Structural Battery

Batteries have always been a limitation for electrifying devices and vehicles.

“Today, batteries account for a substantial portion of the size and weight of most electronics. A smartphone is mostly a lithium-ion cell with some processors stuffed around it. Drones are limited in size by the batteries they can carry. And about a third of the weight of an electric vehicle is its battery pack. One way to address this issue is by building conventional batteries into the structure of the car itself, as Tesla plans to do. Rather than using the floor of the car to support the battery pack, the battery pack becomes the floor.” – Wired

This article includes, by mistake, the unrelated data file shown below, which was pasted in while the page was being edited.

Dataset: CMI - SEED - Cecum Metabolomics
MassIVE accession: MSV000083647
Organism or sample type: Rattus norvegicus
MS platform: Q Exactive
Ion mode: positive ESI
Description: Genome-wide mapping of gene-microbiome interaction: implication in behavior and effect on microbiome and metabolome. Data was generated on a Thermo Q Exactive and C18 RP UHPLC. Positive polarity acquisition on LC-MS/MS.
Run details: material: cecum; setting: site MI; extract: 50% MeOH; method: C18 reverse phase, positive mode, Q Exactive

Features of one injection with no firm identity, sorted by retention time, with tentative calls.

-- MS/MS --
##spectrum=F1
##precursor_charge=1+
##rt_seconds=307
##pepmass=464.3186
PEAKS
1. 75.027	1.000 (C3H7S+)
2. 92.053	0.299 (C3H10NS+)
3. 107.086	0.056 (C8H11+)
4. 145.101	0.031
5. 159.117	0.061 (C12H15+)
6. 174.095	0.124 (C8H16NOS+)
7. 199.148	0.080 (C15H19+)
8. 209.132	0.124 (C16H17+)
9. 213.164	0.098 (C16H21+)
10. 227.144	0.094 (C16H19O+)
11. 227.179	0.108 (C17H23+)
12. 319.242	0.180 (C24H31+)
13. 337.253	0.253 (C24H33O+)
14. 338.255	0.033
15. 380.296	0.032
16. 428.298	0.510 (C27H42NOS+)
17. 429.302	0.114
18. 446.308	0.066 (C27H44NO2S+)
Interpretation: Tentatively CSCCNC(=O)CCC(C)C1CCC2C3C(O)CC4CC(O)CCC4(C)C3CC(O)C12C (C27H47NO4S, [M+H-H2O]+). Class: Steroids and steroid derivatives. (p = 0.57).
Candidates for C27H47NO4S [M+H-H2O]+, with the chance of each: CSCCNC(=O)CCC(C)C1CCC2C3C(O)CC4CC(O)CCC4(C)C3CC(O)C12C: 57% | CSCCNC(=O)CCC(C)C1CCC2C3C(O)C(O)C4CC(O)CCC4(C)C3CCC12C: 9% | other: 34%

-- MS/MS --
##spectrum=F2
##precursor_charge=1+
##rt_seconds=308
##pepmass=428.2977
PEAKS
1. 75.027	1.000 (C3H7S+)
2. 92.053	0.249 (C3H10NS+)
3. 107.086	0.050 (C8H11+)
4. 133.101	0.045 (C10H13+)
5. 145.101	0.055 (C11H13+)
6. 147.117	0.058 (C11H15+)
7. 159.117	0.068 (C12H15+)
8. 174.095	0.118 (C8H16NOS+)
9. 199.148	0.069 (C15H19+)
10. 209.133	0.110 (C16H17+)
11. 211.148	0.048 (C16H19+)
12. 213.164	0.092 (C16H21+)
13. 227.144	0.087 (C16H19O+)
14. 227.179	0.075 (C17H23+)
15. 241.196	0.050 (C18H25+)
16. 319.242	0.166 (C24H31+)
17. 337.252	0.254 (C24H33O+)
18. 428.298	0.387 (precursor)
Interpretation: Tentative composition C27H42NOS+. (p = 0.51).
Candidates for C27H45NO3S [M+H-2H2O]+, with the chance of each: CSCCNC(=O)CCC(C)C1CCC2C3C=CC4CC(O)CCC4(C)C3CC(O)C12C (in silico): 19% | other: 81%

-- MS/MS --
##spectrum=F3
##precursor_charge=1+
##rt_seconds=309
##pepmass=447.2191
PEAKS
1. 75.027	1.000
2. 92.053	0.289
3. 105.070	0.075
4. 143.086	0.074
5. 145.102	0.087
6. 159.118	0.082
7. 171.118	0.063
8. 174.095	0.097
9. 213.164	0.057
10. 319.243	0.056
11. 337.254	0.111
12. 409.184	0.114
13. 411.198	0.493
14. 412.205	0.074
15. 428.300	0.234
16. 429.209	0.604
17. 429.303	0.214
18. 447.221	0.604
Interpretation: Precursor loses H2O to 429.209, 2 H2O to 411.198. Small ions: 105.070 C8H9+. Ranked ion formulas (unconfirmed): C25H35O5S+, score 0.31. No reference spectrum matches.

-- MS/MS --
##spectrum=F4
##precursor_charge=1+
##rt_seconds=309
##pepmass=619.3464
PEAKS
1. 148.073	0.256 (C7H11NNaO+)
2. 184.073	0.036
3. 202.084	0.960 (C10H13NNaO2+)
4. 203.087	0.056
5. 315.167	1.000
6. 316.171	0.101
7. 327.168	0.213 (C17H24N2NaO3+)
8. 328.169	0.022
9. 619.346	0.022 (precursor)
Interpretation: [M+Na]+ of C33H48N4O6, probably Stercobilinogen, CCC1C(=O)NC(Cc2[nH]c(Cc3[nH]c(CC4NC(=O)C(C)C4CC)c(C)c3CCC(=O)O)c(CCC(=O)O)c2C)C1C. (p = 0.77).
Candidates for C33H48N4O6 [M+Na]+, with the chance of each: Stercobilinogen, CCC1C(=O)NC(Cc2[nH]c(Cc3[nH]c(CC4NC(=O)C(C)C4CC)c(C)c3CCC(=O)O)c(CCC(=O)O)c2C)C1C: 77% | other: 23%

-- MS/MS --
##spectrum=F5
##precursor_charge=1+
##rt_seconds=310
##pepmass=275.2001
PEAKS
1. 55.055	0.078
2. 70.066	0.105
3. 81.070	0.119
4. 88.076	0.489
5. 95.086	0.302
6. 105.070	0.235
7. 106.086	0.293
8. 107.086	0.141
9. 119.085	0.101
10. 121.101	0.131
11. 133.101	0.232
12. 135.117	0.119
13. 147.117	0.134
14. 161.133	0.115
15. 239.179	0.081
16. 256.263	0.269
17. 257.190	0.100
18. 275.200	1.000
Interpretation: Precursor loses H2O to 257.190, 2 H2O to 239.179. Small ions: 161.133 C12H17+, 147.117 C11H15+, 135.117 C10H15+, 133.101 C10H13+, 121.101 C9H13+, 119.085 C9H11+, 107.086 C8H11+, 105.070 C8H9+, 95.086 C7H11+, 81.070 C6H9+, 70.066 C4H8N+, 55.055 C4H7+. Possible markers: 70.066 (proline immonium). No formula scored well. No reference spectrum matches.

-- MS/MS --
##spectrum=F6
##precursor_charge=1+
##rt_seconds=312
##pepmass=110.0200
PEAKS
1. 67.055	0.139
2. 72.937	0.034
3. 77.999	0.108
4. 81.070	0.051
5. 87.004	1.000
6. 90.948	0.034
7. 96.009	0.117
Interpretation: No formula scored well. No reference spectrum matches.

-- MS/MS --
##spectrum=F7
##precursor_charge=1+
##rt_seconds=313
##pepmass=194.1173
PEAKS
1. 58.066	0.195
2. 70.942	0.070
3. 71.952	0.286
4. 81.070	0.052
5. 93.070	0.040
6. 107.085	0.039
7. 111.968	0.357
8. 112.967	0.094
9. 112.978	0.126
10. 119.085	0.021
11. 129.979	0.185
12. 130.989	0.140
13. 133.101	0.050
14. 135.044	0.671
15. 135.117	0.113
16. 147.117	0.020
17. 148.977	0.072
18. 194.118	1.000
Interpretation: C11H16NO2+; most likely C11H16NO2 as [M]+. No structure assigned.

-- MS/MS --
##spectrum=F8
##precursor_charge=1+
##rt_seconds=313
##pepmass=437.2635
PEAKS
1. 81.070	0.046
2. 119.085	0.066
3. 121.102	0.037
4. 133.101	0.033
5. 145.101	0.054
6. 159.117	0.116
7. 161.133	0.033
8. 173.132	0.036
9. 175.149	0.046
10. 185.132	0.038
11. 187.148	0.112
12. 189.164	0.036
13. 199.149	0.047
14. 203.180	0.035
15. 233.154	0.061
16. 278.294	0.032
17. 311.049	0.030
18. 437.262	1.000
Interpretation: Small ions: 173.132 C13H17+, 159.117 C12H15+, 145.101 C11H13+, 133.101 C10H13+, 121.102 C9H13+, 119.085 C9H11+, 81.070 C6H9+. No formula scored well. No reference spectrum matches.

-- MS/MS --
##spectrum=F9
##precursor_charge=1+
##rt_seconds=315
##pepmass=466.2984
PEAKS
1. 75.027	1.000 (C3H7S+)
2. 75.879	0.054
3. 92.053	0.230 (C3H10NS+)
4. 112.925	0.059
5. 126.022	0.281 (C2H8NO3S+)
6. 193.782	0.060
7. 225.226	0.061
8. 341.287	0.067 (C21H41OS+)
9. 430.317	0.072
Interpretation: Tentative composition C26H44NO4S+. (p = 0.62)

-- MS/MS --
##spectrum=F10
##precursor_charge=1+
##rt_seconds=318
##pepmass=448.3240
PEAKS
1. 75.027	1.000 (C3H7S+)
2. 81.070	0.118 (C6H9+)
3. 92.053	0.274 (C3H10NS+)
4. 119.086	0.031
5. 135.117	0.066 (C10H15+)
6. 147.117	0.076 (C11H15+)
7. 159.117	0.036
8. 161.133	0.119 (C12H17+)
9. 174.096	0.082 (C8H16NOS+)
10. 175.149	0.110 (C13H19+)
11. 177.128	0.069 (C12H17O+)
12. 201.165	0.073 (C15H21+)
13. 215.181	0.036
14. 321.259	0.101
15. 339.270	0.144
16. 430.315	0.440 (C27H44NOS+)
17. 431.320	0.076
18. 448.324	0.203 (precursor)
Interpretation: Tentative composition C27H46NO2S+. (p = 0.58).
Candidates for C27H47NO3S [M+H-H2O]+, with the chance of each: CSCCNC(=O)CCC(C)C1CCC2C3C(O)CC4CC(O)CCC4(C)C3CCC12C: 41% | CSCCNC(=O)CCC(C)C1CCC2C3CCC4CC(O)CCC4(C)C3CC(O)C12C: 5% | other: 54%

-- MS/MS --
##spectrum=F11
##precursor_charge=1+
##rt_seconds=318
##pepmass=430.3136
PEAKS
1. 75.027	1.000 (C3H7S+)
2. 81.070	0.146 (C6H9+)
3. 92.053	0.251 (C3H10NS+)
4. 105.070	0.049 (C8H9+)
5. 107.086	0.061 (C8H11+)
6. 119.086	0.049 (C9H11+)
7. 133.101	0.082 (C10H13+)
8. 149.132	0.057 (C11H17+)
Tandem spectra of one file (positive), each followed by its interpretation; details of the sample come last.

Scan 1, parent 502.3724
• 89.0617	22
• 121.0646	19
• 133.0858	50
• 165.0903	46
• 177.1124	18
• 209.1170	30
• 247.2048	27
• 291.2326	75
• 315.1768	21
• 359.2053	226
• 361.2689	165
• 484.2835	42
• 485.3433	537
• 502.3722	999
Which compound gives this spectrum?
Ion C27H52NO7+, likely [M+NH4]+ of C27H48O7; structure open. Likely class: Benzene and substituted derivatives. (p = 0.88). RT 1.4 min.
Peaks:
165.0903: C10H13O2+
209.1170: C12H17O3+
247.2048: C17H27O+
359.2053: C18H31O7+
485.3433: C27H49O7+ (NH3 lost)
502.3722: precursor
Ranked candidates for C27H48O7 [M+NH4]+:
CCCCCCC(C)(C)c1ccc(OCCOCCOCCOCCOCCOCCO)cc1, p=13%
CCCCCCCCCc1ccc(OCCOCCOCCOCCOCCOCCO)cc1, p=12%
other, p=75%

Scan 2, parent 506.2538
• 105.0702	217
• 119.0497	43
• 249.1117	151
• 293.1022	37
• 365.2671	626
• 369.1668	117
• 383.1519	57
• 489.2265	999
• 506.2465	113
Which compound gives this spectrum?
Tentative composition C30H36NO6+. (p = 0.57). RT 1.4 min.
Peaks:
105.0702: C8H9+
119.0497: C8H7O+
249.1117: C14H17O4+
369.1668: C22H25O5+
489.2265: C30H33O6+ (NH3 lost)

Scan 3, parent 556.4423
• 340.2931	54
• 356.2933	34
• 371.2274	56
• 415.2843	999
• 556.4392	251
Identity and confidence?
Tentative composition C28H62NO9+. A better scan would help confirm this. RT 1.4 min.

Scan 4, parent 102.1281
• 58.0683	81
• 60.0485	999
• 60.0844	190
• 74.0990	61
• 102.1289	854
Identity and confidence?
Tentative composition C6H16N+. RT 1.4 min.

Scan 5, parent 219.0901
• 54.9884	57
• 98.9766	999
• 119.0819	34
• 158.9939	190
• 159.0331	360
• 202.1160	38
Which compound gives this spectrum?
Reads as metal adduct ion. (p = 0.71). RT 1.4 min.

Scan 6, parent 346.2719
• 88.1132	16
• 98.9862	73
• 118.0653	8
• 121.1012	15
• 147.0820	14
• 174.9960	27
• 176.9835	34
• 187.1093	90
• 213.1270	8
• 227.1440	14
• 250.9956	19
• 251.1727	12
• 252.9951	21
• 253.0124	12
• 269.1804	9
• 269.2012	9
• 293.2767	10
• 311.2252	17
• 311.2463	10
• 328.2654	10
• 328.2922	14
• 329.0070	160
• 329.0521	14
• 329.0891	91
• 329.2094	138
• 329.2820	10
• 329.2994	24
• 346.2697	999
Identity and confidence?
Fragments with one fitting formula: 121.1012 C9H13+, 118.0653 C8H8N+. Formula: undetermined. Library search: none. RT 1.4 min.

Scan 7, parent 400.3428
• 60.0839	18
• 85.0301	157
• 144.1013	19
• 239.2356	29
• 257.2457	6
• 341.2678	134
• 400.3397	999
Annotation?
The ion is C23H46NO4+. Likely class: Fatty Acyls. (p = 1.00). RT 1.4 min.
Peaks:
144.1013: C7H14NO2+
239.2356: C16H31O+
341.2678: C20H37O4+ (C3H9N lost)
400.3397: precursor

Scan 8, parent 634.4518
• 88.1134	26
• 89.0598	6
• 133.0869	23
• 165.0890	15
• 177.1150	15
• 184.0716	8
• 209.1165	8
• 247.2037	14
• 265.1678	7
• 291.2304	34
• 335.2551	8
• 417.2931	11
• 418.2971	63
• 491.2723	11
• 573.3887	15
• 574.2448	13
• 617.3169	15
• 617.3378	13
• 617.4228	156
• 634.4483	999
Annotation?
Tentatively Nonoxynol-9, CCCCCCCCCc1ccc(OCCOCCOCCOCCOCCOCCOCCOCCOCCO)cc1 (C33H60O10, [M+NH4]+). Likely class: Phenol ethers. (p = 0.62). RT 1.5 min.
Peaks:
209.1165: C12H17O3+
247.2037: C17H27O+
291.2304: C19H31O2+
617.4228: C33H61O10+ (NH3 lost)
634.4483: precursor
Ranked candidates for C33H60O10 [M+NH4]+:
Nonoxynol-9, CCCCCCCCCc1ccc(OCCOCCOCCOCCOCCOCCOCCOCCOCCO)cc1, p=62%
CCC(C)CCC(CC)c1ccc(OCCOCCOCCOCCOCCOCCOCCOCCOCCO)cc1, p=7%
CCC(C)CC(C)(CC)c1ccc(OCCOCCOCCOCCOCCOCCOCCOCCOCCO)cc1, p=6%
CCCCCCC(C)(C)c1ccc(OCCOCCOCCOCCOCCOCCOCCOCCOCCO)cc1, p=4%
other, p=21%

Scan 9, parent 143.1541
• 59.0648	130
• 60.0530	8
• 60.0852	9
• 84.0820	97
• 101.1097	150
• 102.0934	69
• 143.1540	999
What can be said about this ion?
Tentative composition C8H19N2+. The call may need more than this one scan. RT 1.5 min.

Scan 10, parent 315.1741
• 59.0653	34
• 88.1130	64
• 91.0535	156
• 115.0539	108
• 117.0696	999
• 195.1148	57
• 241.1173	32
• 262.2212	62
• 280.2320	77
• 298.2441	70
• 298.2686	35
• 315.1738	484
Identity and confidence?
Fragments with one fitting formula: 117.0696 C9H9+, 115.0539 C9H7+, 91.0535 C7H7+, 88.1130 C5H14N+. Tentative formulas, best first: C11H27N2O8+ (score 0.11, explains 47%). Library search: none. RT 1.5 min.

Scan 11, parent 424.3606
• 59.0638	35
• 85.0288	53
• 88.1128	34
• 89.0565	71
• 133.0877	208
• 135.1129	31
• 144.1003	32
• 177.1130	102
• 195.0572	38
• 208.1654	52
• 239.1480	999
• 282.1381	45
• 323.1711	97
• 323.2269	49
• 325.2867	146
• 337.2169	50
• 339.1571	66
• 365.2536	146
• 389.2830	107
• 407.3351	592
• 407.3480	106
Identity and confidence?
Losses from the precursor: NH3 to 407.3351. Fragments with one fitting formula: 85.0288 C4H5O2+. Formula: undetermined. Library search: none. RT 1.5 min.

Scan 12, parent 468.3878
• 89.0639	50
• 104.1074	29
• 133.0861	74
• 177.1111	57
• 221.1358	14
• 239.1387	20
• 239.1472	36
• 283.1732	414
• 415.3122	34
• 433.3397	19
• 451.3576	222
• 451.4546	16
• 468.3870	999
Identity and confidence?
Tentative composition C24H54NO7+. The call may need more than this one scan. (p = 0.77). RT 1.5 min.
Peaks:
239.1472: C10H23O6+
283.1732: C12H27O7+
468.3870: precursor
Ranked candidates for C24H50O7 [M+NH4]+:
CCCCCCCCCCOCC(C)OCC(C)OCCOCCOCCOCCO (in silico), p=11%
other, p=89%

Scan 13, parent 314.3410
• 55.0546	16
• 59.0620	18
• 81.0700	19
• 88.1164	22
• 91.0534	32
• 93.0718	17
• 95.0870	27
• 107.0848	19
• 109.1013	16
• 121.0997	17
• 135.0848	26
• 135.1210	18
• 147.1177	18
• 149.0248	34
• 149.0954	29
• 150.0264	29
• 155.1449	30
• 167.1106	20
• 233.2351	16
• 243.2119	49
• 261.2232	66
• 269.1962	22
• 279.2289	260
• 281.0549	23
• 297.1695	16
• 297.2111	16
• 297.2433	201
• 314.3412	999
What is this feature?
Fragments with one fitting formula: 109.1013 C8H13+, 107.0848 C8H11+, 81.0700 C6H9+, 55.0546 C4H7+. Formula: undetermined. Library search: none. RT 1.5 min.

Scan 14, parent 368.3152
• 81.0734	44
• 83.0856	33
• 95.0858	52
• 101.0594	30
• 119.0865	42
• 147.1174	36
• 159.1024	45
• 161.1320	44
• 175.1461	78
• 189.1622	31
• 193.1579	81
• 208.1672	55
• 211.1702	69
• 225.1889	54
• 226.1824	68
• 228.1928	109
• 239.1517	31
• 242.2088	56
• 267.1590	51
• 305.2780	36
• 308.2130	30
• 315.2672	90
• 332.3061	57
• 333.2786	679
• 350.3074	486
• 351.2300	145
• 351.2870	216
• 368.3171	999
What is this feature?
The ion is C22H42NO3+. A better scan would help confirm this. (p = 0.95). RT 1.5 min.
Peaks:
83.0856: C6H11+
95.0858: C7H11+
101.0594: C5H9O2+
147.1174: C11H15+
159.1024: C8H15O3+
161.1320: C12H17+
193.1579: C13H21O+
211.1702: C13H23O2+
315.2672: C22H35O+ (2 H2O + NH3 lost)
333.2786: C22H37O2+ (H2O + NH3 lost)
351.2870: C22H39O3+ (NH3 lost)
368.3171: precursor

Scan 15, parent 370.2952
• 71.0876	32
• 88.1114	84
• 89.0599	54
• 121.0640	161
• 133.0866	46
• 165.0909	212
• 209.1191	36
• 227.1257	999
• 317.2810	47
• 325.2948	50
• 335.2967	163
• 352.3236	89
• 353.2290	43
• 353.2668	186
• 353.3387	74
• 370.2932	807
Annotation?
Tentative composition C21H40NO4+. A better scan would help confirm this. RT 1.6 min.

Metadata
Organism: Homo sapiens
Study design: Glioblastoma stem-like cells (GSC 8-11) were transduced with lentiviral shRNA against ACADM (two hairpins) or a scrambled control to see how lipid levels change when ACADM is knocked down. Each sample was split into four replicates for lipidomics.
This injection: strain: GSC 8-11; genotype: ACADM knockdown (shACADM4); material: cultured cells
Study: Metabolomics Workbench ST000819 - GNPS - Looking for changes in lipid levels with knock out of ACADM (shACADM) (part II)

One way to increase overall efficiency is the reduce the weight of the battery storage. This can be done either by embedding the battery within the structure or making the structure itself the battery. In a structural battery, the cells have to be molded into the shape of an aircraft body or a smartphone case. But having structural batteries is a huge safety risk. A crash or dent could potentially set of an unstoppable chemical reaction. Aviation is a hard industry to electrify. Simply because the fuel used is 40 times more energy dense than typical lithium batteries. This would mean the airplanes would end up being really heavy. Embedding batteries into different parts of the structure isn’t as efficient as making the structure from the battery itself. New combinations of cell chemistry are being researched upon, where the electrolyte is a semi-rigid polymer resembling cartilage. And these cells could potentially be embedded into moving parts like robots just like fat. Fat is an efficient energy storage, it is distributed across the body and it serves other functions like insulation as well.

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